Edit this page


During the lifetime of a minor version, new releases (patch versions) are published on a monthly basis. This document describes the boundaries of acceptable changes.

Bug fixes are accepted under the following conditions:

  • The change does not break valid unit tests;
  • New unit tests cover the bug fix;
  • The current buggy behavior is not widely used as a "feature".


When documentation (or PHPDoc) is not in sync with the code, code behavior should always be considered as being the correct one.

To avoid backward compatibility breaks, we tend to be very strict about changes accepted for patch versions.

Besides bug fixes, other minor changes might be accepted in a patch version on a case by case basis:

  • Newer versions of PHP: Fixes that add support for newer versions of PHP are acceptable if they don't break the unit test suite, but we never add support for newer PHP features;
  • Newer versions of popular OSes: Fixes that add support for newer versions of popular OSes (Linux, MacOS and Windows) are acceptable if they don't break the unit test suite, but we never add support for newer PHP features or newer versions of OSes;
  • Translations: Translation updates and additions are always merged in the oldest maintained branch;
  • External data: Updates for external data included in Symfony can be updated (like ICU for instance);
  • Version updates for Composer dependencies: Changing the minimal version of a dependency is possible, bumping to a major one or increasing PHP minimal version is not;
  • Tests: Tests that increase the code coverage can be added.

The following changes are generally not accepted in a patch version, except on a case by case basis (mostly when this is related to fixing a security issue):

  • Performance improvement: Performance improvement should only be accepted if the changes are local (located in one class) and only for algorithmic issues (any such patches must come with numbers that show a significant improvement on real-world code);
  • Coding standard and refactoring: Coding standard fixes or code refactoring are almost never accepted except for consistency with the existing code base, if they are not too invasive, and if merging them into higher branches would not lead to complex branch merging.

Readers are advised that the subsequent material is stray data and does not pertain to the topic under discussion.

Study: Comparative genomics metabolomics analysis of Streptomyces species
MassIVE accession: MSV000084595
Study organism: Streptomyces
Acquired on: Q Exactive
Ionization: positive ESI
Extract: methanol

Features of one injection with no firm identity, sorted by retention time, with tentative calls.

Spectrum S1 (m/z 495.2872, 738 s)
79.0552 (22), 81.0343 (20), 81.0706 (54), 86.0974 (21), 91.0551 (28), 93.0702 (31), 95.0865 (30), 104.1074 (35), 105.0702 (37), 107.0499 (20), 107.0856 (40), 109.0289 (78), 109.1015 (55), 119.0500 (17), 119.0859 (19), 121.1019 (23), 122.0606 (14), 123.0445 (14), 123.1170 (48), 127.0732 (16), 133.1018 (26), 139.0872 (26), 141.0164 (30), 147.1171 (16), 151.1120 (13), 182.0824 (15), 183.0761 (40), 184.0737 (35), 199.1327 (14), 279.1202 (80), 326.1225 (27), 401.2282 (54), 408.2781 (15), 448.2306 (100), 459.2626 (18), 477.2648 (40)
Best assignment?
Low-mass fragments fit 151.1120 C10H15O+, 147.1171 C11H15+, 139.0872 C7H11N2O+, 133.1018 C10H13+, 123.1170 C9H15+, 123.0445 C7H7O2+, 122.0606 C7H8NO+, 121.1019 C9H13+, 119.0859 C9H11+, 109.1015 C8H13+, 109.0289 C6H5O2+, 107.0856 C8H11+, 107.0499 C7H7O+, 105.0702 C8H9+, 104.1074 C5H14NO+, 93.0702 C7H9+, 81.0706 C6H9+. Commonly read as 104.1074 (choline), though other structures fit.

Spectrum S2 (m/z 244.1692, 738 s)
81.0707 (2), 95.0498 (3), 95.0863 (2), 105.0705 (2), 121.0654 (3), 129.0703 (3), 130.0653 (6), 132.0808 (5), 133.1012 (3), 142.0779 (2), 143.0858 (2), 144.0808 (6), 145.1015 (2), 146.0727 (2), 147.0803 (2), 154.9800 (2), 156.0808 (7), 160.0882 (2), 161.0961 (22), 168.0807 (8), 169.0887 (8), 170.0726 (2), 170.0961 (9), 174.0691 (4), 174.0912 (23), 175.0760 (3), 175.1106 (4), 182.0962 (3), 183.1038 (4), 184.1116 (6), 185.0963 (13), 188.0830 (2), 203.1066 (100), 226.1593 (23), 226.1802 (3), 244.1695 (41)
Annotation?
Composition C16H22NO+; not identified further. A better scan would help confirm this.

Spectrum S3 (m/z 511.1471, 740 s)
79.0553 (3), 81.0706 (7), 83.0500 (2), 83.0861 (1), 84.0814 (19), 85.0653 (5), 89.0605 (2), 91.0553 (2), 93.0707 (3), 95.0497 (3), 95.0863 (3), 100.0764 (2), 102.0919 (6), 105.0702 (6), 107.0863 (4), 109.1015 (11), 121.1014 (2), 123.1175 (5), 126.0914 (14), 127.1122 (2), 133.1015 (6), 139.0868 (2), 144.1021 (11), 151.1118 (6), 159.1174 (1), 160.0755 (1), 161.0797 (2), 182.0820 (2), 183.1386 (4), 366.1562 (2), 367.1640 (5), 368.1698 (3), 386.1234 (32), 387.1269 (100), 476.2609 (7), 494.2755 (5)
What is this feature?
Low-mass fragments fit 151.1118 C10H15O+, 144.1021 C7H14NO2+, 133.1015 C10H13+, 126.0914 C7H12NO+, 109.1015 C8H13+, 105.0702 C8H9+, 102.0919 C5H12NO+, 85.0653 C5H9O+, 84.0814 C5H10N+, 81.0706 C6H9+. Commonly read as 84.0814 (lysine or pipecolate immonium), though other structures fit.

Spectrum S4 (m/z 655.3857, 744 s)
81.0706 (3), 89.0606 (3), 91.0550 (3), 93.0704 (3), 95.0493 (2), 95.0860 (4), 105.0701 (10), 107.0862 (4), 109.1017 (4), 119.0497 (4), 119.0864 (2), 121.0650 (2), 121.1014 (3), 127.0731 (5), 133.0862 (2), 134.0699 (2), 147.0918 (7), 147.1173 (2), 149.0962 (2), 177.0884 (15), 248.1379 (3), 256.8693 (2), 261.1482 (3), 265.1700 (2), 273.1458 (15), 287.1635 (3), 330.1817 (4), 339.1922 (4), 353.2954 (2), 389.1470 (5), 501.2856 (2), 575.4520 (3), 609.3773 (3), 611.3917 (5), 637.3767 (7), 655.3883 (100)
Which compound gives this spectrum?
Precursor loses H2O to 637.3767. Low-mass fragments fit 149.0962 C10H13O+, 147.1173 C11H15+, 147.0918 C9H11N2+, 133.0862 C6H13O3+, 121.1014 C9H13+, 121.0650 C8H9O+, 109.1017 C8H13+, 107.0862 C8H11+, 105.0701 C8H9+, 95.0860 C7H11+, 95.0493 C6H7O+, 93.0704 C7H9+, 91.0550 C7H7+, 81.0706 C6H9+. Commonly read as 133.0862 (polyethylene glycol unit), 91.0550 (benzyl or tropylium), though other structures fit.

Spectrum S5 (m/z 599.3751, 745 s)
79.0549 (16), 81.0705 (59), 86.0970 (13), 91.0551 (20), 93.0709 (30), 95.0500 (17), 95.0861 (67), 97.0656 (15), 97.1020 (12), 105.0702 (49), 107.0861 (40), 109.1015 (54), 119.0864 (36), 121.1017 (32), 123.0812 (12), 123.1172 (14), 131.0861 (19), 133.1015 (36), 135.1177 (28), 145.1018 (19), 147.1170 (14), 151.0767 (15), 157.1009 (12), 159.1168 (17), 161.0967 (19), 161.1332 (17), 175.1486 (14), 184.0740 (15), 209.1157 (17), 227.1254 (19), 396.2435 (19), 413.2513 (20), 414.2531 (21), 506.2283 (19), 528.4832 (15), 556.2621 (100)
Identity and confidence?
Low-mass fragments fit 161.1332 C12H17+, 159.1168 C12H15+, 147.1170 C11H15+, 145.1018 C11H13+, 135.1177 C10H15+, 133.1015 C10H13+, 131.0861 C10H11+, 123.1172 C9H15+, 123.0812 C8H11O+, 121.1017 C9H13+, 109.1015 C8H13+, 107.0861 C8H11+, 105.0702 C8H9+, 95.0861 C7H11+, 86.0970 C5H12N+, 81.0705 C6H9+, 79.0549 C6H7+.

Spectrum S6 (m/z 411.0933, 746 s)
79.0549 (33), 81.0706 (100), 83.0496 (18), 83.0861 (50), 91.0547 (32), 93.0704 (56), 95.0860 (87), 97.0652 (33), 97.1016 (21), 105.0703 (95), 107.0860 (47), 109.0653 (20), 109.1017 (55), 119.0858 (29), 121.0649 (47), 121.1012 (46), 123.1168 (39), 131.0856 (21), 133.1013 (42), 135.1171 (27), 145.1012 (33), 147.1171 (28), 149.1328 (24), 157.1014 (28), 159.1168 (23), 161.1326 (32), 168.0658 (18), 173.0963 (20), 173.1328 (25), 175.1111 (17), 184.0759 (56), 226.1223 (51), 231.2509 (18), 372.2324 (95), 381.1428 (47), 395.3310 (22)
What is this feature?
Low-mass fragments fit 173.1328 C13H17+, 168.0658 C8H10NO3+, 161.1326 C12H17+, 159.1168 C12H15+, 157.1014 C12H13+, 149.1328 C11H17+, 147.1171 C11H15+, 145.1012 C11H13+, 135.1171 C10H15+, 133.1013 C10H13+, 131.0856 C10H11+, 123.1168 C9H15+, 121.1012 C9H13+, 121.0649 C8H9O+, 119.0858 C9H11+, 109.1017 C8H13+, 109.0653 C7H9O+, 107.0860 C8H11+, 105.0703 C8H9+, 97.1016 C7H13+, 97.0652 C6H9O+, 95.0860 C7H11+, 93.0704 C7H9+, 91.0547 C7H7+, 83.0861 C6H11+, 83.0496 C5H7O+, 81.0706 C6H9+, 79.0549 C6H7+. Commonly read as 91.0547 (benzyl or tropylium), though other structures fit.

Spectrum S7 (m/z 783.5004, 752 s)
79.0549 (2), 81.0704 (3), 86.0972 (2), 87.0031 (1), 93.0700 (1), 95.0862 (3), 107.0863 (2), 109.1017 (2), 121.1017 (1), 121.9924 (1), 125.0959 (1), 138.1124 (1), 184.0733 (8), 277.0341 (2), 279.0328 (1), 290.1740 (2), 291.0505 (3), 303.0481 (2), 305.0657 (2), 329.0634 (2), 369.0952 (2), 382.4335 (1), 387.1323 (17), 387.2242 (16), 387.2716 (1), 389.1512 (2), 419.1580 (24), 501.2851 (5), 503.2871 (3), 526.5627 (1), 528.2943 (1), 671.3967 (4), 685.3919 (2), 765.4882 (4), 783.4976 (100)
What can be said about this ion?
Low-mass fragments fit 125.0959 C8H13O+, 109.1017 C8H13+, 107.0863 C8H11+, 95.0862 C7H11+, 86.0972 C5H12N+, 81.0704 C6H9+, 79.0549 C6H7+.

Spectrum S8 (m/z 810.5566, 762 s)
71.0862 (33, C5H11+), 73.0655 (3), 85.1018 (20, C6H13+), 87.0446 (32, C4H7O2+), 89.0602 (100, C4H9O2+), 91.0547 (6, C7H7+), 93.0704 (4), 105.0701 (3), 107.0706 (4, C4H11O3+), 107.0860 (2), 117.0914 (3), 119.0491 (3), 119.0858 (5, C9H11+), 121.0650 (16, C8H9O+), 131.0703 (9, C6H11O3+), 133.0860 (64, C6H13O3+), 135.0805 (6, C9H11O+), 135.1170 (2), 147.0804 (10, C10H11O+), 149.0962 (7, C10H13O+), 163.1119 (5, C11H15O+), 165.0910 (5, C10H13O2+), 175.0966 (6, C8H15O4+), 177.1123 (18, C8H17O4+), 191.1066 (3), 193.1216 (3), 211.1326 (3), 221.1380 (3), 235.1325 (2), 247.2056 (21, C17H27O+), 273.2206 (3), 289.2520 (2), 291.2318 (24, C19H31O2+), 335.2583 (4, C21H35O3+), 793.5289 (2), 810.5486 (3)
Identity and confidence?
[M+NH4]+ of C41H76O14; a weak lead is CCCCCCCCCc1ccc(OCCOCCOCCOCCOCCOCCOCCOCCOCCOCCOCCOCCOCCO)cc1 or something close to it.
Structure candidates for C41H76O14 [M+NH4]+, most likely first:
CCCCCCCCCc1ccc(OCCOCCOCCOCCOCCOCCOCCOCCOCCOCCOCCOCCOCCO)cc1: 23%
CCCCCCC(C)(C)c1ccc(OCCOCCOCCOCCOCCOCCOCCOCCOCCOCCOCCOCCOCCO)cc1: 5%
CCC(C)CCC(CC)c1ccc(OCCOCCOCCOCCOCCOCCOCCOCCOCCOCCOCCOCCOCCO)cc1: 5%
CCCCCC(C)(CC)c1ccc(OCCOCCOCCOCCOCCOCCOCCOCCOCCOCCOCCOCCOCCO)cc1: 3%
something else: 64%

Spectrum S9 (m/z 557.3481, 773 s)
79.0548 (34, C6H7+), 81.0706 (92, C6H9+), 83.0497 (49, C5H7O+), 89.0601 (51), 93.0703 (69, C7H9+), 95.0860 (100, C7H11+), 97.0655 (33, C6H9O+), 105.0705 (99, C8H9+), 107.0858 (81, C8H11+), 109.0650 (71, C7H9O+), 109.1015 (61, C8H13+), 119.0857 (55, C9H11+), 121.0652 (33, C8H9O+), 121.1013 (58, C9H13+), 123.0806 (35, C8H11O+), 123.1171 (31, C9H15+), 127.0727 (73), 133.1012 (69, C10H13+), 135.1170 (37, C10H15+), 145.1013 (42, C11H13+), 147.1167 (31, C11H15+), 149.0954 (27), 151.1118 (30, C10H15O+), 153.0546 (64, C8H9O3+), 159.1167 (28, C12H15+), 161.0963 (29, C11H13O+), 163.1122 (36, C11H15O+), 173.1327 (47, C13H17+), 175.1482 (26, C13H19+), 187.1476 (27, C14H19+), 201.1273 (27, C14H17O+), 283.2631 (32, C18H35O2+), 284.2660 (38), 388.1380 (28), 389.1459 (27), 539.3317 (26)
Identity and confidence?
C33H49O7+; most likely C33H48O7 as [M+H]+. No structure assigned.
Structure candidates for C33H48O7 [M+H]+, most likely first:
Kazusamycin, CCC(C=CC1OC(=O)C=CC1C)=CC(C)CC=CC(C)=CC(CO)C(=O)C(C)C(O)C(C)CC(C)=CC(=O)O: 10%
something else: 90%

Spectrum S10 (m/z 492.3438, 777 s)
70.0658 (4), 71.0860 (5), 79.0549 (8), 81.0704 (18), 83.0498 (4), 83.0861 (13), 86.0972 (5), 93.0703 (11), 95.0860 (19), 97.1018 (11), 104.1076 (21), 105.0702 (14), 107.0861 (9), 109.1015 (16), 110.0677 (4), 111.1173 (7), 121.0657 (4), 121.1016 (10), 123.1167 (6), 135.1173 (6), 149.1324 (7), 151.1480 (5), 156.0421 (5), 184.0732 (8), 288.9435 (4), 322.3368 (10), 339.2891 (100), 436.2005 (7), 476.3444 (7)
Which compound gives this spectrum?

• Adding new classes or non private methods: While working on a bug fix, never introduce new classes or public/protected methods (or global functions).
  • Adding configuration options: Introducing new configuration options is never allowed.
  • Adding new deprecations: After a version reaches stability, new deprecations cannot be added anymore.

Anything not explicitly listed above should be done on the next minor or major version instead. For instance, the following changes are never accepted in a patch version:

  • New features;
  • Security hardening;
  • Backward compatibility breaks: Note that backward compatibility breaks can be done when fixing a security issue if it would not be possible to fix it otherwise;
  • Support for external platforms: Adding support for new platforms (like Google App Engine) cannot be done in patch versions;
  • Exception messages: Exception messages must not be changed as some automated systems might rely on them (even if this is not recommended);
  • Adding new Composer dependencies;
  • Support for newer major versions of Composer dependencies: Taking into account support for newer versions of an existing dependency is not acceptable.
  • Web design: Changing the web design of built-in pages like exceptions, the toolbar or the profiler is not allowed.


This policy is designed to enable a continuous upgrade path that allows one to move forward with the newest Symfony versions in the safest way. One should be able to move PHP versions, OS or Symfony versions almost independently. That's the reason why supporting the latest PHP versions or OS features is considered as bug fixes.

This work, including the code samples, is licensed under a Creative Commons BY-SA 3.0 license.